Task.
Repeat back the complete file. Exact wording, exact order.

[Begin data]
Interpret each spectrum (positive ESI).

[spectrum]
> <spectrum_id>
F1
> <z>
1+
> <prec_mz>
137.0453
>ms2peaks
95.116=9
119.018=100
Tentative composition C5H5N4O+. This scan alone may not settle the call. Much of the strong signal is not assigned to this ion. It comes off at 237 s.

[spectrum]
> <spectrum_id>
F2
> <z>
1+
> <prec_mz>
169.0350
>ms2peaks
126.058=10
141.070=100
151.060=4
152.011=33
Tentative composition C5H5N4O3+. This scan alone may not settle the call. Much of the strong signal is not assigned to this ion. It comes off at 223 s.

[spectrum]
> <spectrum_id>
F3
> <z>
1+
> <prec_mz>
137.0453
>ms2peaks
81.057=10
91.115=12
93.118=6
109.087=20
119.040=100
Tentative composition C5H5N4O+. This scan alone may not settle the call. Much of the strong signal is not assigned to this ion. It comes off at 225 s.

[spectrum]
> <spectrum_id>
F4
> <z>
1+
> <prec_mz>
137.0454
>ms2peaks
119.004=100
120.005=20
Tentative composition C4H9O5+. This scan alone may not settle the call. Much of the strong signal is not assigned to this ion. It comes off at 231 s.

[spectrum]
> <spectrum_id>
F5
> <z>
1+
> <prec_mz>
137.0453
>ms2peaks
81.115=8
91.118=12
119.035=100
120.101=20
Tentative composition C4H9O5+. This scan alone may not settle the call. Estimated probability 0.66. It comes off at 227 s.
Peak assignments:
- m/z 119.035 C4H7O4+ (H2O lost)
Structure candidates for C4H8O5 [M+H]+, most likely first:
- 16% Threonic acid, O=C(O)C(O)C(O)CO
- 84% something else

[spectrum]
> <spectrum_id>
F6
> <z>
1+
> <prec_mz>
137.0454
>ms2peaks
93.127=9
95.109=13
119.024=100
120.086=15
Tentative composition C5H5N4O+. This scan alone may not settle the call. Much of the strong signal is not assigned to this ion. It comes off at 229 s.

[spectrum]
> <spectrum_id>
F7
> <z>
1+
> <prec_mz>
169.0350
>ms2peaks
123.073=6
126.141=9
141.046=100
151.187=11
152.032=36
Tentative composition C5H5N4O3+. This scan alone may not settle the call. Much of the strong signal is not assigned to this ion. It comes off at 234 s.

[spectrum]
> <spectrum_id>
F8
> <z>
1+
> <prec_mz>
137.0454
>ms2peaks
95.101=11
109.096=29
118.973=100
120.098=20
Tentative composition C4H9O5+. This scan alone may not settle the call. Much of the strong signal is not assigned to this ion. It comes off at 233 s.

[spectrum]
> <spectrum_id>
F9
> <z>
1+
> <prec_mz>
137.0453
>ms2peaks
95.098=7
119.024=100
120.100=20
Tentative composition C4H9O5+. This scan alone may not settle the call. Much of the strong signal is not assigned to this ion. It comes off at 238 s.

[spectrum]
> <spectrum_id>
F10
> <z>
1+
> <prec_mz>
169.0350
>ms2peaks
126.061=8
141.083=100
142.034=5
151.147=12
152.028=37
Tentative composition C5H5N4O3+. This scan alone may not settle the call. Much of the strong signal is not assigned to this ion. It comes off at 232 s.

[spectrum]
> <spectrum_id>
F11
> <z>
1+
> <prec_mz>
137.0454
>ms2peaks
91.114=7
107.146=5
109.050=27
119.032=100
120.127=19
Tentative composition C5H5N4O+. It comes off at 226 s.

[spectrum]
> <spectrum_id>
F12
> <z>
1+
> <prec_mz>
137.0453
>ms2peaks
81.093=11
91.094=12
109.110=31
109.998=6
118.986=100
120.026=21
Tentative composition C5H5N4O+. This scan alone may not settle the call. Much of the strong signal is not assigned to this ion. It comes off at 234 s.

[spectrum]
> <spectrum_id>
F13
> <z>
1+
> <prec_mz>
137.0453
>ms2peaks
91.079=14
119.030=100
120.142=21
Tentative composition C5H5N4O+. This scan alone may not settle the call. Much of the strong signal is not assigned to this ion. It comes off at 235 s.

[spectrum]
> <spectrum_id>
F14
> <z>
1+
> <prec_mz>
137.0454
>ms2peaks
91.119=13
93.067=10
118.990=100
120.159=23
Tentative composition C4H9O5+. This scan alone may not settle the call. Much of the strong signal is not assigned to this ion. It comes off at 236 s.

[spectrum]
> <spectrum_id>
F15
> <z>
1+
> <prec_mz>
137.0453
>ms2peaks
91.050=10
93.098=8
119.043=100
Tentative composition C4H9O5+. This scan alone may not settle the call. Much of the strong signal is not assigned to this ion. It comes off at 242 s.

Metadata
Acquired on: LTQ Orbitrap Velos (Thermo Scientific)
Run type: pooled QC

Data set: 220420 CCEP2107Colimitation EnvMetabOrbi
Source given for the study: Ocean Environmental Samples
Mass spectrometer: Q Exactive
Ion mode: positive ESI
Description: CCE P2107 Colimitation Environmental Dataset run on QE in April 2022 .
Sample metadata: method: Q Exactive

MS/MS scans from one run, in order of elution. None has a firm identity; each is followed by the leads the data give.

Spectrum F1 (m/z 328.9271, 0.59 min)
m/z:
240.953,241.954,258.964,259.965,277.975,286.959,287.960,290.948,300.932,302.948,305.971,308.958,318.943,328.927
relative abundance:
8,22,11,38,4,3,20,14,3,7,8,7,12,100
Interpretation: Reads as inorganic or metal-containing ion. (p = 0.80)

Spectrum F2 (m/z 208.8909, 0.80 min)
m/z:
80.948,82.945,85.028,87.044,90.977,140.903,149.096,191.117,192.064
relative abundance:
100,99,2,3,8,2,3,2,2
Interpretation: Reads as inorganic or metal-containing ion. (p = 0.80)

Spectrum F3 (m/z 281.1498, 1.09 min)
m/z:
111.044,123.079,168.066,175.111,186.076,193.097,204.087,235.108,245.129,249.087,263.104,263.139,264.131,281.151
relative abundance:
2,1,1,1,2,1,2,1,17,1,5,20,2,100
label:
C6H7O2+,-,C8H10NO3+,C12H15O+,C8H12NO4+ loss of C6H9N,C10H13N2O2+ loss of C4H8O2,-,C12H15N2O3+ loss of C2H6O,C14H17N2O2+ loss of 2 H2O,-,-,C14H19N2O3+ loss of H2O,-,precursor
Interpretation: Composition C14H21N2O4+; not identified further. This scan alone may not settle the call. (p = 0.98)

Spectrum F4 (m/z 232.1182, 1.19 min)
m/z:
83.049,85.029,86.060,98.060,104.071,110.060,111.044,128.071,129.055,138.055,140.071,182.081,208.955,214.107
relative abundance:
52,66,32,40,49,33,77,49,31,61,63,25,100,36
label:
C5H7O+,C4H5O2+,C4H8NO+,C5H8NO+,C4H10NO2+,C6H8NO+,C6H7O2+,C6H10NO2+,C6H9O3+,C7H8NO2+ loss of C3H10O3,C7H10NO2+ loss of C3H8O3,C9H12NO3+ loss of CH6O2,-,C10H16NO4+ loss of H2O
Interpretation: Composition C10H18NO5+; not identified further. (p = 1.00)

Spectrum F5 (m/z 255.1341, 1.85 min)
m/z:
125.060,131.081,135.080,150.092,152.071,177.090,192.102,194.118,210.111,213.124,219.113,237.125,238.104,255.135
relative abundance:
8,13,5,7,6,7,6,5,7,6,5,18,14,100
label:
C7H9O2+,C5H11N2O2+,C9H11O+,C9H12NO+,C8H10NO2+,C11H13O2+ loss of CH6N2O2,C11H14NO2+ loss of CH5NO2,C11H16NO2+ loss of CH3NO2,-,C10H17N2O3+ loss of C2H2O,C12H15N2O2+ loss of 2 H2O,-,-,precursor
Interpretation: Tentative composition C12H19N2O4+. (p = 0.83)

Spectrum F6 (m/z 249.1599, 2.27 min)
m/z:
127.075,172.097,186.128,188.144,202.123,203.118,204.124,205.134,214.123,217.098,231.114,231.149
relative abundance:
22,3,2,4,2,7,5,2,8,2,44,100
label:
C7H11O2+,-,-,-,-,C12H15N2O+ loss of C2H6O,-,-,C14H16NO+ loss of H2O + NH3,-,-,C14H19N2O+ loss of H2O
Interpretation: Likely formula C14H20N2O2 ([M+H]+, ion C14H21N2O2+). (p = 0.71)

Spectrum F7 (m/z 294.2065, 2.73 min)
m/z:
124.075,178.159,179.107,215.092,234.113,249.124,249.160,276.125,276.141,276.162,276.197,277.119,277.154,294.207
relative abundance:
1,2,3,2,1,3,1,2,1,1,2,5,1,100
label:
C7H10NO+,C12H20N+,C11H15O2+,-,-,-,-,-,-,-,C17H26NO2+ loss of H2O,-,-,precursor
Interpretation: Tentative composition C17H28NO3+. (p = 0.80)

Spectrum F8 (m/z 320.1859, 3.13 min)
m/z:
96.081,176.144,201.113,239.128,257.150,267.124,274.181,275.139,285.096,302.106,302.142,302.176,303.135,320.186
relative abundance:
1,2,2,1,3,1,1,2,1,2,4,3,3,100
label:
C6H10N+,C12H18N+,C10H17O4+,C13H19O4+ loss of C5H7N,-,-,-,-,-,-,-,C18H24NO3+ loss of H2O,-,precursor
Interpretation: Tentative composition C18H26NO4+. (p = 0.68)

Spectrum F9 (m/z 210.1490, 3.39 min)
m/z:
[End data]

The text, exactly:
Interpret each spectrum (positive ESI).

[spectrum]
> <spectrum_id>
F1
> <z>
1+
> <prec_mz>
137.0453
>ms2peaks
95.116=9
119.018=100
Tentative composition C5H5N4O+. This scan alone may not settle the call. Much of the strong signal is not assigned to this ion. It comes off at 237 s.

[spectrum]
> <spectrum_id>
F2
> <z>
1+
> <prec_mz>
169.0350
>ms2peaks
126.058=10
141.070=100
151.060=4
152.011=33
Tentative composition C5H5N4O3+. This scan alone may not settle the call. Much of the strong signal is not assigned to this ion. It comes off at 223 s.

[spectrum]
> <spectrum_id>
F3
> <z>
1+
> <prec_mz>
137.0453
>ms2peaks
81.057=10
91.115=12
93.118=6
109.087=20
119.040=100
Tentative composition C5H5N4O+. This scan alone may not settle the call. Much of the strong signal is not assigned to this ion. It comes off at 225 s.

[spectrum]
> <spectrum_id>
F4
> <z>
1+
> <prec_mz>
137.0454
>ms2peaks
119.004=100
120.005=20
Tentative composition C4H9O5+. This scan alone may not settle the call. Much of the strong signal is not assigned to this ion. It comes off at 231 s.

[spectrum]
> <spectrum_id>
F5
> <z>
1+
> <prec_mz>
137.0453
>ms2peaks
81.115=8
91.118=12
119.035=100
120.101=20
Tentative composition C4H9O5+. This scan alone may not settle the call. Estimated probability 0.66. It comes off at 227 s.
Peak assignments:
- m/z 119.035 C4H7O4+ (H2O lost)
Structure candidates for C4H8O5 [M+H]+, most likely first:
- 16% Threonic acid, O=C(O)C(O)C(O)CO
- 84% something else

[spectrum]
> <spectrum_id>
F6
> <z>
1+
> <prec_mz>
137.0454
>ms2peaks
93.127=9
95.109=13
119.024=100
120.086=15
Tentative composition C5H5N4O+. This scan alone may not settle the call. Much of the strong signal is not assigned to this ion. It comes off at 229 s.

[spectrum]
> <spectrum_id>
F7
> <z>
1+
> <prec_mz>
169.0350
>ms2peaks
123.073=6
126.141=9
141.046=100
151.187=11
152.032=36
Tentative composition C5H5N4O3+. This scan alone may not settle the call. Much of the strong signal is not assigned to this ion. It comes off at 234 s.

[spectrum]
> <spectrum_id>
F8
> <z>
1+
> <prec_mz>
137.0454
>ms2peaks
95.101=11
109.096=29
118.973=100
120.098=20
Tentative composition C4H9O5+. This scan alone may not settle the call. Much of the strong signal is not assigned to this ion. It comes off at 233 s.

[spectrum]
> <spectrum_id>
F9
> <z>
1+
> <prec_mz>
137.0453
>ms2peaks
95.098=7
119.024=100
120.100=20
Tentative composition C4H9O5+. This scan alone may not settle the call. Much of the strong signal is not assigned to this ion. It comes off at 238 s.

[spectrum]
> <spectrum_id>
F10
> <z>
1+
> <prec_mz>
169.0350
>ms2peaks
126.061=8
141.083=100
142.034=5
151.147=12
152.028=37
Tentative composition C5H5N4O3+. This scan alone may not settle the call. Much of the strong signal is not assigned to this ion. It comes off at 232 s.

[spectrum]
> <spectrum_id>
F11
> <z>
1+
> <prec_mz>
137.0454
>ms2peaks
91.114=7
107.146=5
109.050=27
119.032=100
120.127=19
Tentative composition C5H5N4O+. It comes off at 226 s.

[spectrum]
> <spectrum_id>
F12
> <z>
1+
> <prec_mz>
137.0453
>ms2peaks
81.093=11
91.094=12
109.110=31
109.998=6
118.986=100
120.026=21
Tentative composition C5H5N4O+. This scan alone may not settle the call. Much of the strong signal is not assigned to this ion. It comes off at 234 s.

[spectrum]
> <spectrum_id>
F13
> <z>
1+
> <prec_mz>
137.0453
>ms2peaks
91.079=14
119.030=100
120.142=21
Tentative composition C5H5N4O+. This scan alone may not settle the call. Much of the strong signal is not assigned to this ion. It comes off at 235 s.

[spectrum]
> <spectrum_id>
F14
> <z>
1+
> <prec_mz>
137.0454
>ms2peaks
91.119=13
93.067=10
118.990=100
120.159=23
Tentative composition C4H9O5+. This scan alone may not settle the call. Much of the strong signal is not assigned to this ion. It comes off at 236 s.

[spectrum]
> <spectrum_id>
F15
> <z>
1+
> <prec_mz>
137.0453
>ms2peaks
91.050=10
93.098=8
119.043=100
Tentative composition C4H9O5+. This scan alone may not settle the call. Much of the strong signal is not assigned to this ion. It comes off at 242 s.

Metadata
Acquired on: LTQ Orbitrap Velos (Thermo Scientific)
Run type: pooled QC

Data set: 220420 CCEP2107Colimitation EnvMetabOrbi
Source given for the study: Ocean Environmental Samples
Mass spectrometer: Q Exactive
Ion mode: positive ESI
Description: CCE P2107 Colimitation Environmental Dataset run on QE in April 2022 .
Sample metadata: method: Q Exactive

MS/MS scans from one run, in order of elution. None has a firm identity; each is followed by the leads the data give.

Spectrum F1 (m/z 328.9271, 0.59 min)
m/z:
240.953,241.954,258.964,259.965,277.975,286.959,287.960,290.948,300.932,302.948,305.971,308.958,318.943,328.927
relative abundance:
8,22,11,38,4,3,20,14,3,7,8,7,12,100
Interpretation: Reads as inorganic or metal-containing ion. (p = 0.80)

Spectrum F2 (m/z 208.8909, 0.80 min)
m/z:
80.948,82.945,85.028,87.044,90.977,140.903,149.096,191.117,192.064
relative abundance:
100,99,2,3,8,2,3,2,2
Interpretation: Reads as inorganic or metal-containing ion. (p = 0.80)

Spectrum F3 (m/z 281.1498, 1.09 min)
m/z:
111.044,123.079,168.066,175.111,186.076,193.097,204.087,235.108,245.129,249.087,263.104,263.139,264.131,281.151
relative abundance:
2,1,1,1,2,1,2,1,17,1,5,20,2,100
label:
C6H7O2+,-,C8H10NO3+,C12H15O+,C8H12NO4+ loss of C6H9N,C10H13N2O2+ loss of C4H8O2,-,C12H15N2O3+ loss of C2H6O,C14H17N2O2+ loss of 2 H2O,-,-,C14H19N2O3+ loss of H2O,-,precursor
Interpretation: Composition C14H21N2O4+; not identified further. This scan alone may not settle the call. (p = 0.98)

Spectrum F4 (m/z 232.1182, 1.19 min)
m/z:
83.049,85.029,86.060,98.060,104.071,110.060,111.044,128.071,129.055,138.055,140.071,182.081,208.955,214.107
relative abundance:
52,66,32,40,49,33,77,49,31,61,63,25,100,36
label:
C5H7O+,C4H5O2+,C4H8NO+,C5H8NO+,C4H10NO2+,C6H8NO+,C6H7O2+,C6H10NO2+,C6H9O3+,C7H8NO2+ loss of C3H10O3,C7H10NO2+ loss of C3H8O3,C9H12NO3+ loss of CH6O2,-,C10H16NO4+ loss of H2O
Interpretation: Composition C10H18NO5+; not identified further. (p = 1.00)

Spectrum F5 (m/z 255.1341, 1.85 min)
m/z:
125.060,131.081,135.080,150.092,152.071,177.090,192.102,194.118,210.111,213.124,219.113,237.125,238.104,255.135
relative abundance:
8,13,5,7,6,7,6,5,7,6,5,18,14,100
label:
C7H9O2+,C5H11N2O2+,C9H11O+,C9H12NO+,C8H10NO2+,C11H13O2+ loss of CH6N2O2,C11H14NO2+ loss of CH5NO2,C11H16NO2+ loss of CH3NO2,-,C10H17N2O3+ loss of C2H2O,C12H15N2O2+ loss of 2 H2O,-,-,precursor
Interpretation: Tentative composition C12H19N2O4+. (p = 0.83)

Spectrum F6 (m/z 249.1599, 2.27 min)
m/z:
127.075,172.097,186.128,188.144,202.123,203.118,204.124,205.134,214.123,217.098,231.114,231.149
relative abundance:
22,3,2,4,2,7,5,2,8,2,44,100
label:
C7H11O2+,-,-,-,-,C12H15N2O+ loss of C2H6O,-,-,C14H16NO+ loss of H2O + NH3,-,-,C14H19N2O+ loss of H2O
Interpretation: Likely formula C14H20N2O2 ([M+H]+, ion C14H21N2O2+). (p = 0.71)

Spectrum F7 (m/z 294.2065, 2.73 min)
m/z:
124.075,178.159,179.107,215.092,234.113,249.124,249.160,276.125,276.141,276.162,276.197,277.119,277.154,294.207
relative abundance:
1,2,3,2,1,3,1,2,1,1,2,5,1,100
label:
C7H10NO+,C12H20N+,C11H15O2+,-,-,-,-,-,-,-,C17H26NO2+ loss of H2O,-,-,precursor
Interpretation: Tentative composition C17H28NO3+. (p = 0.80)

Spectrum F8 (m/z 320.1859, 3.13 min)
m/z:
96.081,176.144,201.113,239.128,257.150,267.124,274.181,275.139,285.096,302.106,302.142,302.176,303.135,320.186
relative abundance:
1,2,2,1,3,1,1,2,1,2,4,3,3,100
label:
C6H10N+,C12H18N+,C10H17O4+,C13H19O4+ loss of C5H7N,-,-,-,-,-,-,-,C18H24NO3+ loss of H2O,-,precursor
Interpretation: Tentative composition C18H26NO4+. (p = 0.68)

Spectrum F9 (m/z 210.1490, 3.39 min)
m/z: